When I was little, Mum used to say that I had a golden heart. She said that I was so quick to trust people and so willing to do anything for them. I think I’m still like that. The ‘automatic A’ principle, you’ve got one from the get go, just need to keep it.
In thinking about the principles that need to be present within organisations that are striving for human centricity, trust is always mentioned. To be vulnerable, trust needs to be present. To be courageous and try something new, trust needs to be present. To make a stand for something, trust needs to be present. And often isn’t.
It is also curious to me that trust is spoken of within the context of business as something that the organisation ‘has’. The organisation has a trusting culture. When actually, trust is something that exists between people individually, and is set up with a very simple mechanism. This simple mechanism was developed by a Chilean engineer, entrepreneur, and statesman Fernando Flores, called Conversations for Action. And here is my respectfully simplified version.
Step 2: Make a promise. You will then say, “yes, sure thing” or some variation of that remark. This is you making a promise. As I explained to my beautiful son recently, a promise doesn’t have to have the words “I promise” in them to be a promise. When you say you’re going to do something, that’s a promise.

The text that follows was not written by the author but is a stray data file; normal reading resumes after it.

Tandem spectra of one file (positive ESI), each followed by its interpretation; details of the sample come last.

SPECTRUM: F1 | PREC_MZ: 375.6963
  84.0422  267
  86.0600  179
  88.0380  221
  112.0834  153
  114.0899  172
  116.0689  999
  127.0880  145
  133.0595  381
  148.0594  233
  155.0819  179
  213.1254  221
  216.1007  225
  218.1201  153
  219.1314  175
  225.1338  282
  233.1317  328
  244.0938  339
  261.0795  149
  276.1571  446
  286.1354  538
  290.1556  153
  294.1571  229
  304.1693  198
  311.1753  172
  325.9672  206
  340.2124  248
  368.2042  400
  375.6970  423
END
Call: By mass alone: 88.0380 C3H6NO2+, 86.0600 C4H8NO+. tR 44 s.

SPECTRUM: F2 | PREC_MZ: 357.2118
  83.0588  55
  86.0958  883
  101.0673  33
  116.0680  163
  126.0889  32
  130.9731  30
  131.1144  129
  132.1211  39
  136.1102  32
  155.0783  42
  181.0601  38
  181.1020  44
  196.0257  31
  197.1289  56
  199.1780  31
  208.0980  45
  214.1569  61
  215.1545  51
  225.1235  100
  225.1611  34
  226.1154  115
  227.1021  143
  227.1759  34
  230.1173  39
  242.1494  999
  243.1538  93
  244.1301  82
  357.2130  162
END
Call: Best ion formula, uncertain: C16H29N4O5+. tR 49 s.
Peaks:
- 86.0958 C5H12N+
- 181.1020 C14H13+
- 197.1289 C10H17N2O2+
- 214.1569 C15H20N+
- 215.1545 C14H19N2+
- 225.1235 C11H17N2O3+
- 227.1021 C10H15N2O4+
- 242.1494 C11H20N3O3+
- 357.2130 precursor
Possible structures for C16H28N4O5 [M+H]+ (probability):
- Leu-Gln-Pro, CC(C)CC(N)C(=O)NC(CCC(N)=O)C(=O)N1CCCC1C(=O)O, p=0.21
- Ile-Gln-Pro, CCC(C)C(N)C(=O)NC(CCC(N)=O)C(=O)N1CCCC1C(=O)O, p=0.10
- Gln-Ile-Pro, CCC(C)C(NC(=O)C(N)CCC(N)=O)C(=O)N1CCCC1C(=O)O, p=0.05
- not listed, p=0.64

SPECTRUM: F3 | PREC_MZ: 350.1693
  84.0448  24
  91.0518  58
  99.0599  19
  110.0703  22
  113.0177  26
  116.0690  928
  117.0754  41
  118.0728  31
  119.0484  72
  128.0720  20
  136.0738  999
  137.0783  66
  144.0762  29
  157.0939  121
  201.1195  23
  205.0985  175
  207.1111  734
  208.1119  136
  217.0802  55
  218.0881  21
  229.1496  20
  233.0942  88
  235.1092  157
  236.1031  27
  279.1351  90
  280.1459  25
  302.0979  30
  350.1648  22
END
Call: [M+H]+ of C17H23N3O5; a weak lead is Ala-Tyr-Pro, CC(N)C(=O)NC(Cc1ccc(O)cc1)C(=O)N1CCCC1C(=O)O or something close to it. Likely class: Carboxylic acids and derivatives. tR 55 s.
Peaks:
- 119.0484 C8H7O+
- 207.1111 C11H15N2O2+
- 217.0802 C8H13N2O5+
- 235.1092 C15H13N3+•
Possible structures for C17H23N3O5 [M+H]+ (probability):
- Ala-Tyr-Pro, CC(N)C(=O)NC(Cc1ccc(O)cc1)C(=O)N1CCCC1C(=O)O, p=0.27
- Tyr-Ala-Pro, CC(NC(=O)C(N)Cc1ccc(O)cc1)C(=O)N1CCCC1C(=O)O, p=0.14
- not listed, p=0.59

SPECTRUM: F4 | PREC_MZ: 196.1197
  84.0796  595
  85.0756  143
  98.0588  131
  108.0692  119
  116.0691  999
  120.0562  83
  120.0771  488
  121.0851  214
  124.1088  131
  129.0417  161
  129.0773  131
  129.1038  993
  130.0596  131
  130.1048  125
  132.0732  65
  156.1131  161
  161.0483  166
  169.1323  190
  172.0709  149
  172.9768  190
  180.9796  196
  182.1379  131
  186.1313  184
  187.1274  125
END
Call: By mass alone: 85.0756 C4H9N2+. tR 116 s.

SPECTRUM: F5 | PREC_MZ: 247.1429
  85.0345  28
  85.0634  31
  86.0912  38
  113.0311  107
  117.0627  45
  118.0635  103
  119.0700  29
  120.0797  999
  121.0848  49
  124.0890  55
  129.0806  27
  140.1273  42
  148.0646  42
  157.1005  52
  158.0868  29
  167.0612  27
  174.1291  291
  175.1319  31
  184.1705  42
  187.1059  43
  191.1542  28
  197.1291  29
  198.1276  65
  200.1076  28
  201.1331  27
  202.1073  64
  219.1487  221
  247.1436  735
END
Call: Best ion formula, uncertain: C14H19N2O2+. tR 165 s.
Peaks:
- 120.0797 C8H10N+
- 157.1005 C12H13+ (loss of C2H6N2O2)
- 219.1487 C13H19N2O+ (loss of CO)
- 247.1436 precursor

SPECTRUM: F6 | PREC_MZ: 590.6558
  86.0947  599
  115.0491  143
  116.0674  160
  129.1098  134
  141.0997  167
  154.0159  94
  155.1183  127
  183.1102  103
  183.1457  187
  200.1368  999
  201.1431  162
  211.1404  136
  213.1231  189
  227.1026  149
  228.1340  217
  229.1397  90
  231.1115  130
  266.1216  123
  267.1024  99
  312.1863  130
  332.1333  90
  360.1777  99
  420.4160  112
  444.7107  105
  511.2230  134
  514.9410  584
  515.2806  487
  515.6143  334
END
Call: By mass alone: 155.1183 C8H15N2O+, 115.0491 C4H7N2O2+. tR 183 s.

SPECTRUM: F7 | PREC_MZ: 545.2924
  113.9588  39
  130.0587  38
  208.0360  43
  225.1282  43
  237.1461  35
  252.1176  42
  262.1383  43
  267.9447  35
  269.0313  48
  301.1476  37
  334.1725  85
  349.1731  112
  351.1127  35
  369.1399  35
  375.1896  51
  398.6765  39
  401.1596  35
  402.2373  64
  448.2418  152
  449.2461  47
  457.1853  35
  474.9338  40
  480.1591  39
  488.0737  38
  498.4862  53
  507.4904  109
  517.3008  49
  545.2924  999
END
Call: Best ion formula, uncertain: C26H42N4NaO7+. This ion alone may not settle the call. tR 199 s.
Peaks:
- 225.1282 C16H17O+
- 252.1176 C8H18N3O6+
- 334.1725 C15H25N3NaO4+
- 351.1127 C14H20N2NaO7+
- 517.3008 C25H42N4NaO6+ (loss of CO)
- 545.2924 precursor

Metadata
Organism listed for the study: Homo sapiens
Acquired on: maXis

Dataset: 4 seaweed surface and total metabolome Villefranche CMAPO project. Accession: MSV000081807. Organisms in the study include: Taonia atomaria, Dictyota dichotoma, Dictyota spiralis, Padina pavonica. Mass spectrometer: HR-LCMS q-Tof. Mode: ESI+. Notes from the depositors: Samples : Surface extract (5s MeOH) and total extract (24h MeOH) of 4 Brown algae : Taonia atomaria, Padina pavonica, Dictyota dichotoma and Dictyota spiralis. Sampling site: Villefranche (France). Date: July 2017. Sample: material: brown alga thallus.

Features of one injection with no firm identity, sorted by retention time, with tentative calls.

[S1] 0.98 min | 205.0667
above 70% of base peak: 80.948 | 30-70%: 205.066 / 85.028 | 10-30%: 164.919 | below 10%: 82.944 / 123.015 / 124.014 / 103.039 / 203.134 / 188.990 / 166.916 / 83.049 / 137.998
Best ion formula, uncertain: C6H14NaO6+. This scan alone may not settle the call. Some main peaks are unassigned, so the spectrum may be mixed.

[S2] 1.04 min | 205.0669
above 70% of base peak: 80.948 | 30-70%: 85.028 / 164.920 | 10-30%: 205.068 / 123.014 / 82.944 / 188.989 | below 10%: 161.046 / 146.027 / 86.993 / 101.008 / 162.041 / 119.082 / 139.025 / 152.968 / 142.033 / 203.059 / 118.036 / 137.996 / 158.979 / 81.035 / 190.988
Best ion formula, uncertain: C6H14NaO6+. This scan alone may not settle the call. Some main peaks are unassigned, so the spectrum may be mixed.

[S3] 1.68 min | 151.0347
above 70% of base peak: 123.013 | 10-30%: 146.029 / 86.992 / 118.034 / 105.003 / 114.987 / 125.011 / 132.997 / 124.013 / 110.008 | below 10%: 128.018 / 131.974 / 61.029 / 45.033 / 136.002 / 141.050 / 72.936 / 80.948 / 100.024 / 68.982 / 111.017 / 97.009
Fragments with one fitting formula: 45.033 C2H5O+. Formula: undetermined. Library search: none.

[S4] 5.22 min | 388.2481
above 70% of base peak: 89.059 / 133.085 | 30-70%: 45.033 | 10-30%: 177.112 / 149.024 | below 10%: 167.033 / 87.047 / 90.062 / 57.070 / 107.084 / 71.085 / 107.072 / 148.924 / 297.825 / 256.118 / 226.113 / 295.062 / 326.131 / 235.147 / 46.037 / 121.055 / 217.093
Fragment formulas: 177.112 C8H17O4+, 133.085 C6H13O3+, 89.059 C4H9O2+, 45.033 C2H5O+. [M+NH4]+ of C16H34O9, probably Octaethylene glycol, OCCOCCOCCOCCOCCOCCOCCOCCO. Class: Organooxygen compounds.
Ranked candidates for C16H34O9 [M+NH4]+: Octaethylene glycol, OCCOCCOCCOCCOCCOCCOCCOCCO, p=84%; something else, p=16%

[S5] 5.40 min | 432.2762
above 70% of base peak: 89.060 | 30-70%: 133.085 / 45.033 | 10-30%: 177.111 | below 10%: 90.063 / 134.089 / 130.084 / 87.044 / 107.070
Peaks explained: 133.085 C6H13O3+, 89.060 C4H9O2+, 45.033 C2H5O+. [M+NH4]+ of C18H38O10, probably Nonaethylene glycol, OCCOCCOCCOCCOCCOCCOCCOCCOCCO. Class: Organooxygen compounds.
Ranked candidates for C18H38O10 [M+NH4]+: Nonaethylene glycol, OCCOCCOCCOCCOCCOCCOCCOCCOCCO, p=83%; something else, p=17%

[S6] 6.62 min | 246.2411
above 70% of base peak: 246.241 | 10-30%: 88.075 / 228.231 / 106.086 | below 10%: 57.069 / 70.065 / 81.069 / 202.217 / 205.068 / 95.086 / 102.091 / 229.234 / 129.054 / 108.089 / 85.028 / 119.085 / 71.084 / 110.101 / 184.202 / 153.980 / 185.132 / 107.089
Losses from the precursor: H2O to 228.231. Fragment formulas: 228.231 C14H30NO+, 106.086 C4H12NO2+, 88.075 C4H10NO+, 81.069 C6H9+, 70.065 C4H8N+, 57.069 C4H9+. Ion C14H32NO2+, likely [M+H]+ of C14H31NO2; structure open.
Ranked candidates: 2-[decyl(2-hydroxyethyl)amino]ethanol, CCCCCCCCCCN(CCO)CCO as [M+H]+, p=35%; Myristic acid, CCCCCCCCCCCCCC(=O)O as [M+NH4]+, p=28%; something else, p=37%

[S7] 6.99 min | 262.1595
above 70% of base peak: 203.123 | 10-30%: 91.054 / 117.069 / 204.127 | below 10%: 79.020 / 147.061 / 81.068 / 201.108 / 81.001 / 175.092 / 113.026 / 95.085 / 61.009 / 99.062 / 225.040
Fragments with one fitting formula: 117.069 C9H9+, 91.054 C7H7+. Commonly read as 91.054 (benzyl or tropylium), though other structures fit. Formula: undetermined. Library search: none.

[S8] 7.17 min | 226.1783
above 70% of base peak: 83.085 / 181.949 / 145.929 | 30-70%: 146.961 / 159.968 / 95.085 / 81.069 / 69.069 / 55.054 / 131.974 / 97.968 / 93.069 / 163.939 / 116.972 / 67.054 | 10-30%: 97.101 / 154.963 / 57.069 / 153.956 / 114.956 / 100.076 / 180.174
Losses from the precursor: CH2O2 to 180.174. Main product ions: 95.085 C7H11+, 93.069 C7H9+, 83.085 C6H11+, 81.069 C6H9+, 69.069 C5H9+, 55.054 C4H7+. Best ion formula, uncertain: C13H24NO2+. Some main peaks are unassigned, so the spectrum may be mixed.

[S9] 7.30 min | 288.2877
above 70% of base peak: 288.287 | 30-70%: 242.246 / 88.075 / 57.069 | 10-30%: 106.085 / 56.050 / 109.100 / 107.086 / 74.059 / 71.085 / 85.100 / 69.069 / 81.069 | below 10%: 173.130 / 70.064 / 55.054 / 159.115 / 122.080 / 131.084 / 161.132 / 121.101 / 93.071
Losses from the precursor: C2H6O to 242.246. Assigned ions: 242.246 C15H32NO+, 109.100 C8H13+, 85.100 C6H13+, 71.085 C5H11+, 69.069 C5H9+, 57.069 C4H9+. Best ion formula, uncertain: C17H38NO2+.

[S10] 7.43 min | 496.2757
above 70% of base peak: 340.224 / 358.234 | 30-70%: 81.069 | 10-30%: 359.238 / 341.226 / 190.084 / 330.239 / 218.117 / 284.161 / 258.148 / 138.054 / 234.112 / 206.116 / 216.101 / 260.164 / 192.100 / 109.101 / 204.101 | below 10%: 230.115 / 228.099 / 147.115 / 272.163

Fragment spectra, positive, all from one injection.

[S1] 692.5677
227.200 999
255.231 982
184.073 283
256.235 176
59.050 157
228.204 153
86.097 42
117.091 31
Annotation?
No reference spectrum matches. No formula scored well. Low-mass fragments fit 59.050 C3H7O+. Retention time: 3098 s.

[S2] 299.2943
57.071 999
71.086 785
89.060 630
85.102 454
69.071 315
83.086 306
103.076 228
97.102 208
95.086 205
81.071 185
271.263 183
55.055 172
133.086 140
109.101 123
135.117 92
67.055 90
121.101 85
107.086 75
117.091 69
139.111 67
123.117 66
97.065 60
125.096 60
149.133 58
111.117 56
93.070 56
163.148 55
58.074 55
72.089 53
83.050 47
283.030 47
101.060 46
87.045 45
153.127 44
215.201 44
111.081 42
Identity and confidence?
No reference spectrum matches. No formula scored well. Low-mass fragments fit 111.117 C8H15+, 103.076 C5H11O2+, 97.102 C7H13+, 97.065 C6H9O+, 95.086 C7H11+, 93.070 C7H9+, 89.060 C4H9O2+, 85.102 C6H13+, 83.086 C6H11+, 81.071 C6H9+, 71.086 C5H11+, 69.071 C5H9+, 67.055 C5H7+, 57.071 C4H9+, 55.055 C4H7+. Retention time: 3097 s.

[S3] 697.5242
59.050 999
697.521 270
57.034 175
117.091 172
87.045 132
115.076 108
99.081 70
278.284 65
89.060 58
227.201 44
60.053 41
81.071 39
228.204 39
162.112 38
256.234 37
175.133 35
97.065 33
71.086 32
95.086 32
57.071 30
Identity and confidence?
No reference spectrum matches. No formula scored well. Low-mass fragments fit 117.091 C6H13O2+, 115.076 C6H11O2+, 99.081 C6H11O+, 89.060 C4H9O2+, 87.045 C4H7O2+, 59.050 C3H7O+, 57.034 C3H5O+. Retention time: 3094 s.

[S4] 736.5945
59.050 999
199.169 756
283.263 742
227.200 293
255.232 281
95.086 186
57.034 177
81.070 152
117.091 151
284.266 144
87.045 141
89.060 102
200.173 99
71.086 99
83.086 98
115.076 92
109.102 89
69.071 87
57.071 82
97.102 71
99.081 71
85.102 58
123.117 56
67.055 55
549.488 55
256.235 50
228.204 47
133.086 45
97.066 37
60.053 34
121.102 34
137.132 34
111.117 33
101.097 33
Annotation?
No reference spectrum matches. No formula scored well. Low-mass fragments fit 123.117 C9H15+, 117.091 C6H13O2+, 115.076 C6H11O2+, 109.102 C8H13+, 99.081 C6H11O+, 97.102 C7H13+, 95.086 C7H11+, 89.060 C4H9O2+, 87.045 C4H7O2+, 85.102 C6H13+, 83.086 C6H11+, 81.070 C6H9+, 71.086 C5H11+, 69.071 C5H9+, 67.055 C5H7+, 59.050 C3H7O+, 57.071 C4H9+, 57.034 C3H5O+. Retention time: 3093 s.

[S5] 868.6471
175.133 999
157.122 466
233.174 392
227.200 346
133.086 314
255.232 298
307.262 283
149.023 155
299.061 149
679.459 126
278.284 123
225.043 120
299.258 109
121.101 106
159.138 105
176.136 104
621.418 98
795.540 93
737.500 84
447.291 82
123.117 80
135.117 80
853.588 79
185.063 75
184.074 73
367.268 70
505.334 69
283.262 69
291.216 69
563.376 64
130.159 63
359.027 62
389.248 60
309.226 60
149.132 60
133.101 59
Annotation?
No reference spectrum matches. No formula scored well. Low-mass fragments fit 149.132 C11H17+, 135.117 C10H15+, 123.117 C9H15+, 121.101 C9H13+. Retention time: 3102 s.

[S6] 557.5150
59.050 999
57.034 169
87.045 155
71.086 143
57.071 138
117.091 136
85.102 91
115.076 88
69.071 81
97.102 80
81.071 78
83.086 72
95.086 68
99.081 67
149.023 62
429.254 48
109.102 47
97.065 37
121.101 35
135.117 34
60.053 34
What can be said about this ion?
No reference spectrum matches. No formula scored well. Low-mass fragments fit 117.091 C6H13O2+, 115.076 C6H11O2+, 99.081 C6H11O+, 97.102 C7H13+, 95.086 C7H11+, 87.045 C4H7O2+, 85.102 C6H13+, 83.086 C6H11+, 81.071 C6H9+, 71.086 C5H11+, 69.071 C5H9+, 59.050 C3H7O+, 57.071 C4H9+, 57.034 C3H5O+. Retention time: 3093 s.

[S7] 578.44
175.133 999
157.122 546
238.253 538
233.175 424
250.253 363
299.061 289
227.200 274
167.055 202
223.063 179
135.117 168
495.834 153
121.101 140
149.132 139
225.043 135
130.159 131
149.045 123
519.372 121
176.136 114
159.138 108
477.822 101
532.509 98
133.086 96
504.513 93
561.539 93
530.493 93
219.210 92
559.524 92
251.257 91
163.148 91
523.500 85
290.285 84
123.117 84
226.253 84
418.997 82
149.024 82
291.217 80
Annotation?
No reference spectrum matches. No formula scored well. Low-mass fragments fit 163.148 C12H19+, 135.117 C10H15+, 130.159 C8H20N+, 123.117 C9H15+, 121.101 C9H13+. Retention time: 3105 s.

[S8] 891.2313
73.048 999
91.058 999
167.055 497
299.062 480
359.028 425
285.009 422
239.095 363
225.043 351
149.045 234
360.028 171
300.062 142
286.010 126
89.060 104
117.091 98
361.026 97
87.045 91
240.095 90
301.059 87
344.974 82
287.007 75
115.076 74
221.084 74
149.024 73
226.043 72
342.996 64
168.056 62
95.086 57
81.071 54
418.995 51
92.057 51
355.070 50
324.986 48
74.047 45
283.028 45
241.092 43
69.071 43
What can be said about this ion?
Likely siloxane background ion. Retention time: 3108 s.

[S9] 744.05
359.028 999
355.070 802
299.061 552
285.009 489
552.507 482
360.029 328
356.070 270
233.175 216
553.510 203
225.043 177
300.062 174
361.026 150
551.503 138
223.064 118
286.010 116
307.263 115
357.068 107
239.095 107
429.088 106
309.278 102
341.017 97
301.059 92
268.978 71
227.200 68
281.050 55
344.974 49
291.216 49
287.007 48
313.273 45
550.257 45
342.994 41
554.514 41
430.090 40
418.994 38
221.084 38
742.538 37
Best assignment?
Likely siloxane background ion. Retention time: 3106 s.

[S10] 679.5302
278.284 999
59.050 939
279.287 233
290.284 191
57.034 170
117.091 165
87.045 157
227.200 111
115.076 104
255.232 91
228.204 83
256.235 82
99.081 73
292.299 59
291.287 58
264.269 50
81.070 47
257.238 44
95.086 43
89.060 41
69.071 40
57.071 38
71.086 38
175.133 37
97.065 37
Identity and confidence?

Step 3: Take an action. Do the thing you said you were going to do by the time you said you would do it. This of course is where things start becoming unstuck with competing priorities and changing environments.
Step 4: Complete the action. I might be projecting here, but I think people are pretty good at starting stuff. I think I have started about 7 books all at the same time, and you’ll find my inspiration page on this website, full, all the time, because of all the books I’m starting. Finishing them though, now that is a whole other ball game. And one that I am focussing on deliberately. As it is only in the finishing, that we get to deliver on our promise.
Step 5: Feedback. Let the person you’ve promised know that you’ve done what you’ve said you were going to do. This is so important because it closes the loop.
With each completion of this cycle, you are building trust between yourself and the person you are interacting with. As you complete these cycles you are also building strength in your word, which feels really good! And you are also building integrity.
With each break of this cycle, at any point, you are doing the opposite. Now things happen, and sometimes we just can’t keep our promises. In that case, you start by admitting that you didn’t keep your promise, “I said I was going to do this and I didn’t”, and then you make a new promise, “I will have it to you by Monday 9 am” and then you complete the cycle.
If everyone within an organisation did this with each other, we would truly have efficient, effective and trusting cohorts of people, wouldn’t we?